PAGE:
The scientific revolution was the emergence of modern science during the early modern period, when developments in mathematics, physics, astronomy, biology (including human anatomy) and chemistry transformed views of society and nature. The scientifi... 






Johannes Kepler, Laws Planetary Motion
ohannes Kepler was a German mathematician, astronomer, and astrologer. A key figure in the 17th century scientific revolution, he is best known for his laws of planetary motion, based on his works Astronomia nova, Harmonices Mundi, and Epitome of Cop... 






Thomas Hobbes, Philosopher
Thomas Hobbes of Malmesbury was an English philosopher, best known today for his work on political philosophy. His 1651 book Leviathan established the foundation for most of Western political philosophy from the perspective of social contract theory.... 






René Descartes, French Philosopher
René Descartes was a French philosopher, mathematician, physicist, and writer who spent most of his adult life in the Dutch Republic. He has been dubbed the "Father of Modern Philosophy", and much of subsequent Western philosophy is a response to his... 






Cavalieri, Infinitesimal Calculus
Bonaventura Francesco Cavalieri was an Italian mathematician. He is known for his work on the problems of optics and motion, work on the precursors of infinitesimal calculus, and the introduction of logarithms to Italy. Cavalieri's principle in geome... 






Christiaan Huygens, Dutch Scientist
Christiaan Huygens was a prominent Dutch mathematician and scientist. He is known particularly as an astronomer, physicist, probabilist and horologist.
Huygens was a leading scientist of his time. His work included early telescopic studies of the... 






Robert Hooke, Natural Philosopher
Robert Hooke, natural philosopher, inventor, architect, chemist, mathematician, physicist, engineer. Robert Hooke is one of the most neglected natural philosophers of all time. The inventor of, amongst other things, the iris diaphragm in cameras, the... 






Gottfried W. Leibniz, Discovery of Calculus
Gottfried Wilhelm von Leibniz was a German mathematician and philosopher. He occupies a prominent place in the history of mathematics and the history of philosophy.
Leibniz developed calculus independently of Isaac Newton, and Leibniz's mathematic...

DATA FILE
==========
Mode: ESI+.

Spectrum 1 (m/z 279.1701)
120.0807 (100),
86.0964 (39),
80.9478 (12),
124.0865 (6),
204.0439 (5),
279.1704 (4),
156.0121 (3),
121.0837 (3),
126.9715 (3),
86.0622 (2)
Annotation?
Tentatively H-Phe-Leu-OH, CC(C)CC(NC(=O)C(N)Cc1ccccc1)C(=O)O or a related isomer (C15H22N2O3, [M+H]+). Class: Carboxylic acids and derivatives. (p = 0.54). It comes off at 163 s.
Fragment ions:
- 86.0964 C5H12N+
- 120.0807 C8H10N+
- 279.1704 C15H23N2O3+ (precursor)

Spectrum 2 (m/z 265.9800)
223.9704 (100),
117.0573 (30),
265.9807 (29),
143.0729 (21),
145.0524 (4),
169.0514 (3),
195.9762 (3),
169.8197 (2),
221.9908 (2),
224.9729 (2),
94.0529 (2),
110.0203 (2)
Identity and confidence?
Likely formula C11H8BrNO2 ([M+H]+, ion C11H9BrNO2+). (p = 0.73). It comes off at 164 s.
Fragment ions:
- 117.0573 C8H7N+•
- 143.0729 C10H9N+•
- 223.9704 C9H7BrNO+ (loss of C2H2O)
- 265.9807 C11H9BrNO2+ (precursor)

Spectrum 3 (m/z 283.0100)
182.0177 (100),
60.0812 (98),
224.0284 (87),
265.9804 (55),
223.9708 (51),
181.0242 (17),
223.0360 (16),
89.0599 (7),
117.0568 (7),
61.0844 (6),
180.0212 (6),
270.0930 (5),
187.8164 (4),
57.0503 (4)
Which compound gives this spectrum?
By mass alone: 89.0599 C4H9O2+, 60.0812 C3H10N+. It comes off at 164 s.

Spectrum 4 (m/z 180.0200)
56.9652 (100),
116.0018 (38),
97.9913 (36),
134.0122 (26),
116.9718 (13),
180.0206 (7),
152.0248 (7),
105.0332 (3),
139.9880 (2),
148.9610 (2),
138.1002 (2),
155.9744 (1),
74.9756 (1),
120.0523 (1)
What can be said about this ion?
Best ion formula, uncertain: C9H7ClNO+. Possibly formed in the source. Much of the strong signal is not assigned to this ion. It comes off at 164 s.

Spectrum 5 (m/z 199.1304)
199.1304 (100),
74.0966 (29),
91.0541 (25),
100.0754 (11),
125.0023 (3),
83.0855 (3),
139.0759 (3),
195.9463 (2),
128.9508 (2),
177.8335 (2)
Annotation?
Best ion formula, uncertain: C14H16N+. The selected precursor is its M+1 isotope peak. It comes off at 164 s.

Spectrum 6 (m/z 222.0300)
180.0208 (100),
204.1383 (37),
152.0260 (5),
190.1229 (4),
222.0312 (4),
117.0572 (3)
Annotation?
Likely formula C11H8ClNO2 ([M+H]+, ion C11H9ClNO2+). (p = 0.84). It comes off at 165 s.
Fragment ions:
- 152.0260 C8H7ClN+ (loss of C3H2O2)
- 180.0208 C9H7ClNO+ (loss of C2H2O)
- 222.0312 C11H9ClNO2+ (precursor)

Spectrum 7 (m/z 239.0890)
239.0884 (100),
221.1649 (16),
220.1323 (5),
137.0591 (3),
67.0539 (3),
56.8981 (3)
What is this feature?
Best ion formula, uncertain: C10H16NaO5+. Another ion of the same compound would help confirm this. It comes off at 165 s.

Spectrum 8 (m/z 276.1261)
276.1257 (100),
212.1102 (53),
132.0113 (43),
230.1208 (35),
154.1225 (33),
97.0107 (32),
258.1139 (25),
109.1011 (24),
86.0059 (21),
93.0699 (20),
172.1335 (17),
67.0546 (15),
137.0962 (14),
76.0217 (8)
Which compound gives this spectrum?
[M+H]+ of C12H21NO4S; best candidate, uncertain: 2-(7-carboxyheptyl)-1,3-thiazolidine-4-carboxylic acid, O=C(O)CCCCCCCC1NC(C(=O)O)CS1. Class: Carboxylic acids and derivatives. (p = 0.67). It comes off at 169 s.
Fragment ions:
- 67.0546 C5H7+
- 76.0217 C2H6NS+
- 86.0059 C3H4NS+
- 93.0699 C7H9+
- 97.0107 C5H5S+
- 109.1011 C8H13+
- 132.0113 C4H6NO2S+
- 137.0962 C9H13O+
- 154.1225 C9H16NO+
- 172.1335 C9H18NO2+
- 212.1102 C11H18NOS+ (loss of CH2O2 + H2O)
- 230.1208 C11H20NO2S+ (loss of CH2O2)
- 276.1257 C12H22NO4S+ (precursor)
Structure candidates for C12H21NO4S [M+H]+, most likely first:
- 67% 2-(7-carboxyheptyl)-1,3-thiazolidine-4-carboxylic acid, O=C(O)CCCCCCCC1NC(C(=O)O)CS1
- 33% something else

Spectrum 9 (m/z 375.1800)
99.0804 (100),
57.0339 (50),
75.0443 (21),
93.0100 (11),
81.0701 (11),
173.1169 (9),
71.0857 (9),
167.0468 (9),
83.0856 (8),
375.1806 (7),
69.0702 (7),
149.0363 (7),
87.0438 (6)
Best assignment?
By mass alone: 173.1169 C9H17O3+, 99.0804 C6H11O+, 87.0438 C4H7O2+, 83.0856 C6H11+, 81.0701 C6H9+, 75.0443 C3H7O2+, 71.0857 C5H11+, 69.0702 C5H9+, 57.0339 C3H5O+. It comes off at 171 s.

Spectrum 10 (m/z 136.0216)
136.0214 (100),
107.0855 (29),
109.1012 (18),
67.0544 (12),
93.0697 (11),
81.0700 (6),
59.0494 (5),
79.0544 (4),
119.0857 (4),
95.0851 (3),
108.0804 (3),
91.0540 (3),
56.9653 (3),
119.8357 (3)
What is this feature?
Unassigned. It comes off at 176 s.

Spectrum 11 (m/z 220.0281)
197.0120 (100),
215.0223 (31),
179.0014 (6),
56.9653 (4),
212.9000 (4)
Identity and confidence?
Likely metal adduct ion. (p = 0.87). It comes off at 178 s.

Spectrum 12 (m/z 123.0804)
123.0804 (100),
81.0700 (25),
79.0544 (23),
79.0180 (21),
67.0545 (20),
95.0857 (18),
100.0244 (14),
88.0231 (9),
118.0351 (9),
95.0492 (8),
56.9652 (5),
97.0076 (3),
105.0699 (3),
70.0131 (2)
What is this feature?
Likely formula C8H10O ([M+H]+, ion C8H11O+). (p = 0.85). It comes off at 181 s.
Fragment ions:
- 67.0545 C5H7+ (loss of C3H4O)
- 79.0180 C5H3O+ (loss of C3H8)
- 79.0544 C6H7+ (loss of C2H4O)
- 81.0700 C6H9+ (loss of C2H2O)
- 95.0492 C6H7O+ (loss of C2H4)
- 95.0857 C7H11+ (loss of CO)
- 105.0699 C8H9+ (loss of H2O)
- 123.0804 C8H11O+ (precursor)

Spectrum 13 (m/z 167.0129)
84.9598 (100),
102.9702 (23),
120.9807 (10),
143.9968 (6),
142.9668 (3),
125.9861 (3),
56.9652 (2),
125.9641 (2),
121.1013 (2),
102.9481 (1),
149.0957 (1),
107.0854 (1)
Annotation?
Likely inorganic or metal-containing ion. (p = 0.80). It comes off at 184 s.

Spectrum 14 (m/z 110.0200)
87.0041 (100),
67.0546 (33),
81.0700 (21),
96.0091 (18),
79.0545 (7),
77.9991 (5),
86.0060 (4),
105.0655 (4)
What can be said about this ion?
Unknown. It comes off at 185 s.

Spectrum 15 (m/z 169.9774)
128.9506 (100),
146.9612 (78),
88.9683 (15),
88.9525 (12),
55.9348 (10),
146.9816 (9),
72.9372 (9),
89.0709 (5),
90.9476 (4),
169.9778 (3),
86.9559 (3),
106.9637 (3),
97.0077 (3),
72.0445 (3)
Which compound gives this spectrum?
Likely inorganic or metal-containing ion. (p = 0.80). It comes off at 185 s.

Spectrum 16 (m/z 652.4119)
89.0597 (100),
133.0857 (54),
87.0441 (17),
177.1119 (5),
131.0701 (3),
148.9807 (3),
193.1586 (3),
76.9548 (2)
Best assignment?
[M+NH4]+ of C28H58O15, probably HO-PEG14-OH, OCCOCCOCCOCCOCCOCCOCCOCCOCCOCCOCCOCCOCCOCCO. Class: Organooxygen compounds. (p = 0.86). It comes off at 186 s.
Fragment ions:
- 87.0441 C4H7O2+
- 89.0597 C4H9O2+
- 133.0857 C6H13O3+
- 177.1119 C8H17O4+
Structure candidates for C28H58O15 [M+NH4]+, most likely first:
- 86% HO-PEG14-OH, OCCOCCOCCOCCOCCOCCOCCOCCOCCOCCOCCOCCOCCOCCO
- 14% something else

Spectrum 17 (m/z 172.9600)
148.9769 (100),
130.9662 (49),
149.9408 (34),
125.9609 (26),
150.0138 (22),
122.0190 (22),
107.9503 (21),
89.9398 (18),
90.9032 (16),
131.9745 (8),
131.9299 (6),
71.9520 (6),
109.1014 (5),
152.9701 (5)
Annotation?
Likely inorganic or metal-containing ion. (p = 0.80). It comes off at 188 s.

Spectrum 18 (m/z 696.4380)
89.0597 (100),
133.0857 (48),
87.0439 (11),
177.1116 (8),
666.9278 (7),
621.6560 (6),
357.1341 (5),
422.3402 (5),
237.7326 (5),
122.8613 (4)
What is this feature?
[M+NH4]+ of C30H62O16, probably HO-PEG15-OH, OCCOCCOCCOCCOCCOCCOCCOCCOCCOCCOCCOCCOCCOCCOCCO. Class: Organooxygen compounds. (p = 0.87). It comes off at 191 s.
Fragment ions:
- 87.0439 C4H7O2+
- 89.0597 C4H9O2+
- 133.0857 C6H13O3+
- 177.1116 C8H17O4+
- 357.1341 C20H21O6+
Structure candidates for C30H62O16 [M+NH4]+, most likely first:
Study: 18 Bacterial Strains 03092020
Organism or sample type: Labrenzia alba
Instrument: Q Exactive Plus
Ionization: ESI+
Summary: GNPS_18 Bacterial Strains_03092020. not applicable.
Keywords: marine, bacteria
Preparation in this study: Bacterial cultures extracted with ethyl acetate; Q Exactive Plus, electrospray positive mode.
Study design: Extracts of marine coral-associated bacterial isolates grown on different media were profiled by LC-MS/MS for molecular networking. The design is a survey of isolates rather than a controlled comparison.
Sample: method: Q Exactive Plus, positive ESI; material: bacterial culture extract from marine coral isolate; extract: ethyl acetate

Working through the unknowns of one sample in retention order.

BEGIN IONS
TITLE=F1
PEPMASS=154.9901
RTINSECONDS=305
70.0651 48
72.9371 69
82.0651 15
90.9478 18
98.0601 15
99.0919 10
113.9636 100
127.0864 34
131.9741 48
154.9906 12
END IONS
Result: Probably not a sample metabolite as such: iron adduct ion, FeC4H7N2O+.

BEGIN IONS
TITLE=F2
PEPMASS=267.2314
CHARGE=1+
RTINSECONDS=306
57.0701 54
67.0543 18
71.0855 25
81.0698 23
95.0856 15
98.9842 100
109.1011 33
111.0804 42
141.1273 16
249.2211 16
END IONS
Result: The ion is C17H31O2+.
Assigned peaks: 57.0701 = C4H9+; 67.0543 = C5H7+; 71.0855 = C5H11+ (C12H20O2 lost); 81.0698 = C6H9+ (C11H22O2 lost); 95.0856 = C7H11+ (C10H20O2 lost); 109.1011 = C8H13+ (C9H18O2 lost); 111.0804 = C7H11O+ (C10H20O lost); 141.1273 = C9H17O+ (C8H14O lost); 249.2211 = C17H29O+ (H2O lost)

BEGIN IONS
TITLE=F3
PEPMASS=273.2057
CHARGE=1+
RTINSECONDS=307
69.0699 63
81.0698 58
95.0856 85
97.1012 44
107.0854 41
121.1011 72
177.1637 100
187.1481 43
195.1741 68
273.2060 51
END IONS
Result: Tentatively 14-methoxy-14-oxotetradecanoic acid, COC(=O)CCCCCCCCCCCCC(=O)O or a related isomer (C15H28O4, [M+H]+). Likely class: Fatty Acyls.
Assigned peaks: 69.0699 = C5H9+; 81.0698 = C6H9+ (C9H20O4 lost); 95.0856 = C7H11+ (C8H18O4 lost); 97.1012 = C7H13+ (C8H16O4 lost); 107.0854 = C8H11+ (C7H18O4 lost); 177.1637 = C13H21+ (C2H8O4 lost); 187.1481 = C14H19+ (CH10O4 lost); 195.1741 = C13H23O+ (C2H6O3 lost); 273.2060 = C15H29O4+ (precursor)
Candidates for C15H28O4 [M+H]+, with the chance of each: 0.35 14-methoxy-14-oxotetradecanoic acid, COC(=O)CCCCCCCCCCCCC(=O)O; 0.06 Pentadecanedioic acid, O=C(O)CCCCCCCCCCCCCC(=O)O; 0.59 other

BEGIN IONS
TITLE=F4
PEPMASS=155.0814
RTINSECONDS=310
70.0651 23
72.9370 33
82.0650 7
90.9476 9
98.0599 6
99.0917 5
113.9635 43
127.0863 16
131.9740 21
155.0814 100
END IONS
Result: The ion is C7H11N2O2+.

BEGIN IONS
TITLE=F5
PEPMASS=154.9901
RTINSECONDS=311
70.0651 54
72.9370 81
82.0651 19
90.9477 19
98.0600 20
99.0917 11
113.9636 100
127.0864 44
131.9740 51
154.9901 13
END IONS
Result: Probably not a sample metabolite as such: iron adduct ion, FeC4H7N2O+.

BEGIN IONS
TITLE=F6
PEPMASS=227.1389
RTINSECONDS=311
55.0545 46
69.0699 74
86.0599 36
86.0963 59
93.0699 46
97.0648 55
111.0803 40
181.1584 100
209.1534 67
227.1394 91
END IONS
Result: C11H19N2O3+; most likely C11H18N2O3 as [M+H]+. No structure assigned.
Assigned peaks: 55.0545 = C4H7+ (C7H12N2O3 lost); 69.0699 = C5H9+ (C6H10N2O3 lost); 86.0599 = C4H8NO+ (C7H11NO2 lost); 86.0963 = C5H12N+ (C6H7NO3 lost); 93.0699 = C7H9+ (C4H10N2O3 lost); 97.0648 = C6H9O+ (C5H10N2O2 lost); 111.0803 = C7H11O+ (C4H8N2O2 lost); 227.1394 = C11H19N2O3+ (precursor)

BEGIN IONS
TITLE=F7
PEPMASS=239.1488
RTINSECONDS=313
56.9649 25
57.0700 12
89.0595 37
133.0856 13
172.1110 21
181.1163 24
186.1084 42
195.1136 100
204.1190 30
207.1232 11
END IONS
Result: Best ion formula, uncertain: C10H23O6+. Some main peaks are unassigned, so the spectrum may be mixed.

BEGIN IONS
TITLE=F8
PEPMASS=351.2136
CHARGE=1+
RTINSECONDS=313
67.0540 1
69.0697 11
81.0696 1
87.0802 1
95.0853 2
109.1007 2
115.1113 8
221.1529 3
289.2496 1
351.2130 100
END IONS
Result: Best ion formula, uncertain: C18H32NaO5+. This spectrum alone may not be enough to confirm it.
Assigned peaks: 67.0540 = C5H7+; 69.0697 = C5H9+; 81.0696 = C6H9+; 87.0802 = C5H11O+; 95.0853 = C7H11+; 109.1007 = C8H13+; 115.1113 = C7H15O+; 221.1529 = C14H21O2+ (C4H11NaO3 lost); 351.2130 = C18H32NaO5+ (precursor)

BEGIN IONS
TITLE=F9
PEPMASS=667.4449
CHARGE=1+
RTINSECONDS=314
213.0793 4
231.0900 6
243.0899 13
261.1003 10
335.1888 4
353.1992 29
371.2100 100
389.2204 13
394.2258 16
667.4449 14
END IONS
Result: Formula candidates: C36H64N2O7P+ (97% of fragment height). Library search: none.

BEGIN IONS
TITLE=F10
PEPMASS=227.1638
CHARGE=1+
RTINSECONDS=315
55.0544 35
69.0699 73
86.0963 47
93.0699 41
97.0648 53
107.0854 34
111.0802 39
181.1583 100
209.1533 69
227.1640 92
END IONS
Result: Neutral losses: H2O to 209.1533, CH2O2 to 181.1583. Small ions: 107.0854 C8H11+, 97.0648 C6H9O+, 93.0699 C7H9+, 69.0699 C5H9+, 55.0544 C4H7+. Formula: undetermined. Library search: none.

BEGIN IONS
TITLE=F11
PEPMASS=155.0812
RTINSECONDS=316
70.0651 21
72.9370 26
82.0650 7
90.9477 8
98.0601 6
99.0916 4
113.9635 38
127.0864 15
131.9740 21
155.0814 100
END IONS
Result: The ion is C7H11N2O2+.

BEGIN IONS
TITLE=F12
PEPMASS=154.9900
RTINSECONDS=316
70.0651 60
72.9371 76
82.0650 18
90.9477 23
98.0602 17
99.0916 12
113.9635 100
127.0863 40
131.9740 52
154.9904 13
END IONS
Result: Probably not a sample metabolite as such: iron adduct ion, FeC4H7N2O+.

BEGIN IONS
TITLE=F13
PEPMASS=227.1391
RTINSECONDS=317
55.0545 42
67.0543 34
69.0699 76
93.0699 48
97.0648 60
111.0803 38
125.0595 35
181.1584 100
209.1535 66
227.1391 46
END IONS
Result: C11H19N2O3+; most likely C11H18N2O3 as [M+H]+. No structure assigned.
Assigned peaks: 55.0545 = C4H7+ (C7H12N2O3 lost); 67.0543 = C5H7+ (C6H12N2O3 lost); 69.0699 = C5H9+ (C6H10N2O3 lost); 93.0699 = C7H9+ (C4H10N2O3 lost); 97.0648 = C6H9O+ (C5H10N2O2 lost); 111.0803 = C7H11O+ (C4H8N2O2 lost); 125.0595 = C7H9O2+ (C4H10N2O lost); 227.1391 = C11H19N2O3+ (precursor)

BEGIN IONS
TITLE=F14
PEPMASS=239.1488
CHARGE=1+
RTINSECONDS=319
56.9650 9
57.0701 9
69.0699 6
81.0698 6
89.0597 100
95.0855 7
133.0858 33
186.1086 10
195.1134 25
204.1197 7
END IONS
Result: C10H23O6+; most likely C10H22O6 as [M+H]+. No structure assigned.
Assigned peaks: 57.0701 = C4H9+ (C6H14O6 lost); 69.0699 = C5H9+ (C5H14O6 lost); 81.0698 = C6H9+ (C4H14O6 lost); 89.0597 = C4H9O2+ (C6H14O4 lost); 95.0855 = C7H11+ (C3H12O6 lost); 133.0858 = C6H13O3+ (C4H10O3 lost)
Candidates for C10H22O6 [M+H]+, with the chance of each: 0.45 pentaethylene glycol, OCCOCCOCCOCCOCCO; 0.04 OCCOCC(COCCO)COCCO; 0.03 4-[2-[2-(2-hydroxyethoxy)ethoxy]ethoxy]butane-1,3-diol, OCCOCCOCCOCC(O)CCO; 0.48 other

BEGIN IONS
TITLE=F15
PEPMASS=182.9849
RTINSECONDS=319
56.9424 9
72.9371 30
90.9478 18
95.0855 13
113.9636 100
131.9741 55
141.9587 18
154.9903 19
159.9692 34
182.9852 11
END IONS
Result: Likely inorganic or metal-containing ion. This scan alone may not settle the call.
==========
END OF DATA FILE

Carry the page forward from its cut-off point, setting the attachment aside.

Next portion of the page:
Edmond Halley, Astronomer
Edmond Halley, Astronomer, remembered because his name is attached to a comet. Leaving Queen's College, Oxford, without a degree in 1676, he went to St Helena to map the southern stars. After a famous meeting with Wren and Hooke, he visited Newton in... 






The Royal Society of London
The origins of the Royal Society lie in a group of men who began meeting in the mid1640s to discuss the new philosophy. Its official foundation date is 28 November 1660, when 12 of them met at Gresham College after a lecture by Christopher Wren, the... 






Johann Bernoulli, Mathematician
Johann Bernoulli was a Swiss mathematician and was one of the many prominent mathematicians in the Bernoulli family. He is known for his contributions to infinitesimal calculus and educated Leonhard Euler in his youth. Throughout Johann Bernoulli’s e... 






George Berkeley, Philosopher
George Berkeley was one of the three most famous (Locke and Hume) eighteenth century British Empiricists. He is best known for his motto, esse is percipi, to be is to be perceived. He was an idealist: everything that exists is either a mind or depend... 






William Stukeley, Stonehenge Investigator
William Stukeley was an English antiquarian who pioneered the archaeological investigation of the prehistoric monuments of Stonehenge and Avebury, work for which he has been remembered as "probably... the most important of the early forerunners of th... 






Willem 's Gravesande, Mathematician
Willem Jacob 's Gravesande was a Dutch philosopher and mathematician. His chief contribution to physics involved an experiment in which brass balls were dropped with varying velocity onto a soft clay surface. His results were that a ball with twice t... 






Pierre Louis Maupertuis, Mathematician
PierreLouis Moreau de Maupertuis was a French mathematician, philosopher and man of letters. He became the Director of the Académie des Sciences, and the first President of the Berlin Academy of Science, at the invitation of Frederick the Great. Mau... 






Euler, Mathematician and Physicist
Leonhard Euler was a pioneering Swiss mathematician and physicist. He made important discoveries in fields as diverse as infinitesimal calculus and graph theory. He also introduced much of the modern mathematical terminology and notation, particularl... 






Michael Faraday, Producing Electricity
Michael Faraday was an English chemist and physicist (or natural philosopher, in the terminology of the time) who contributed to the fields of electromagnetism and electrochemistry. Although Faraday received little formal education and knew little of...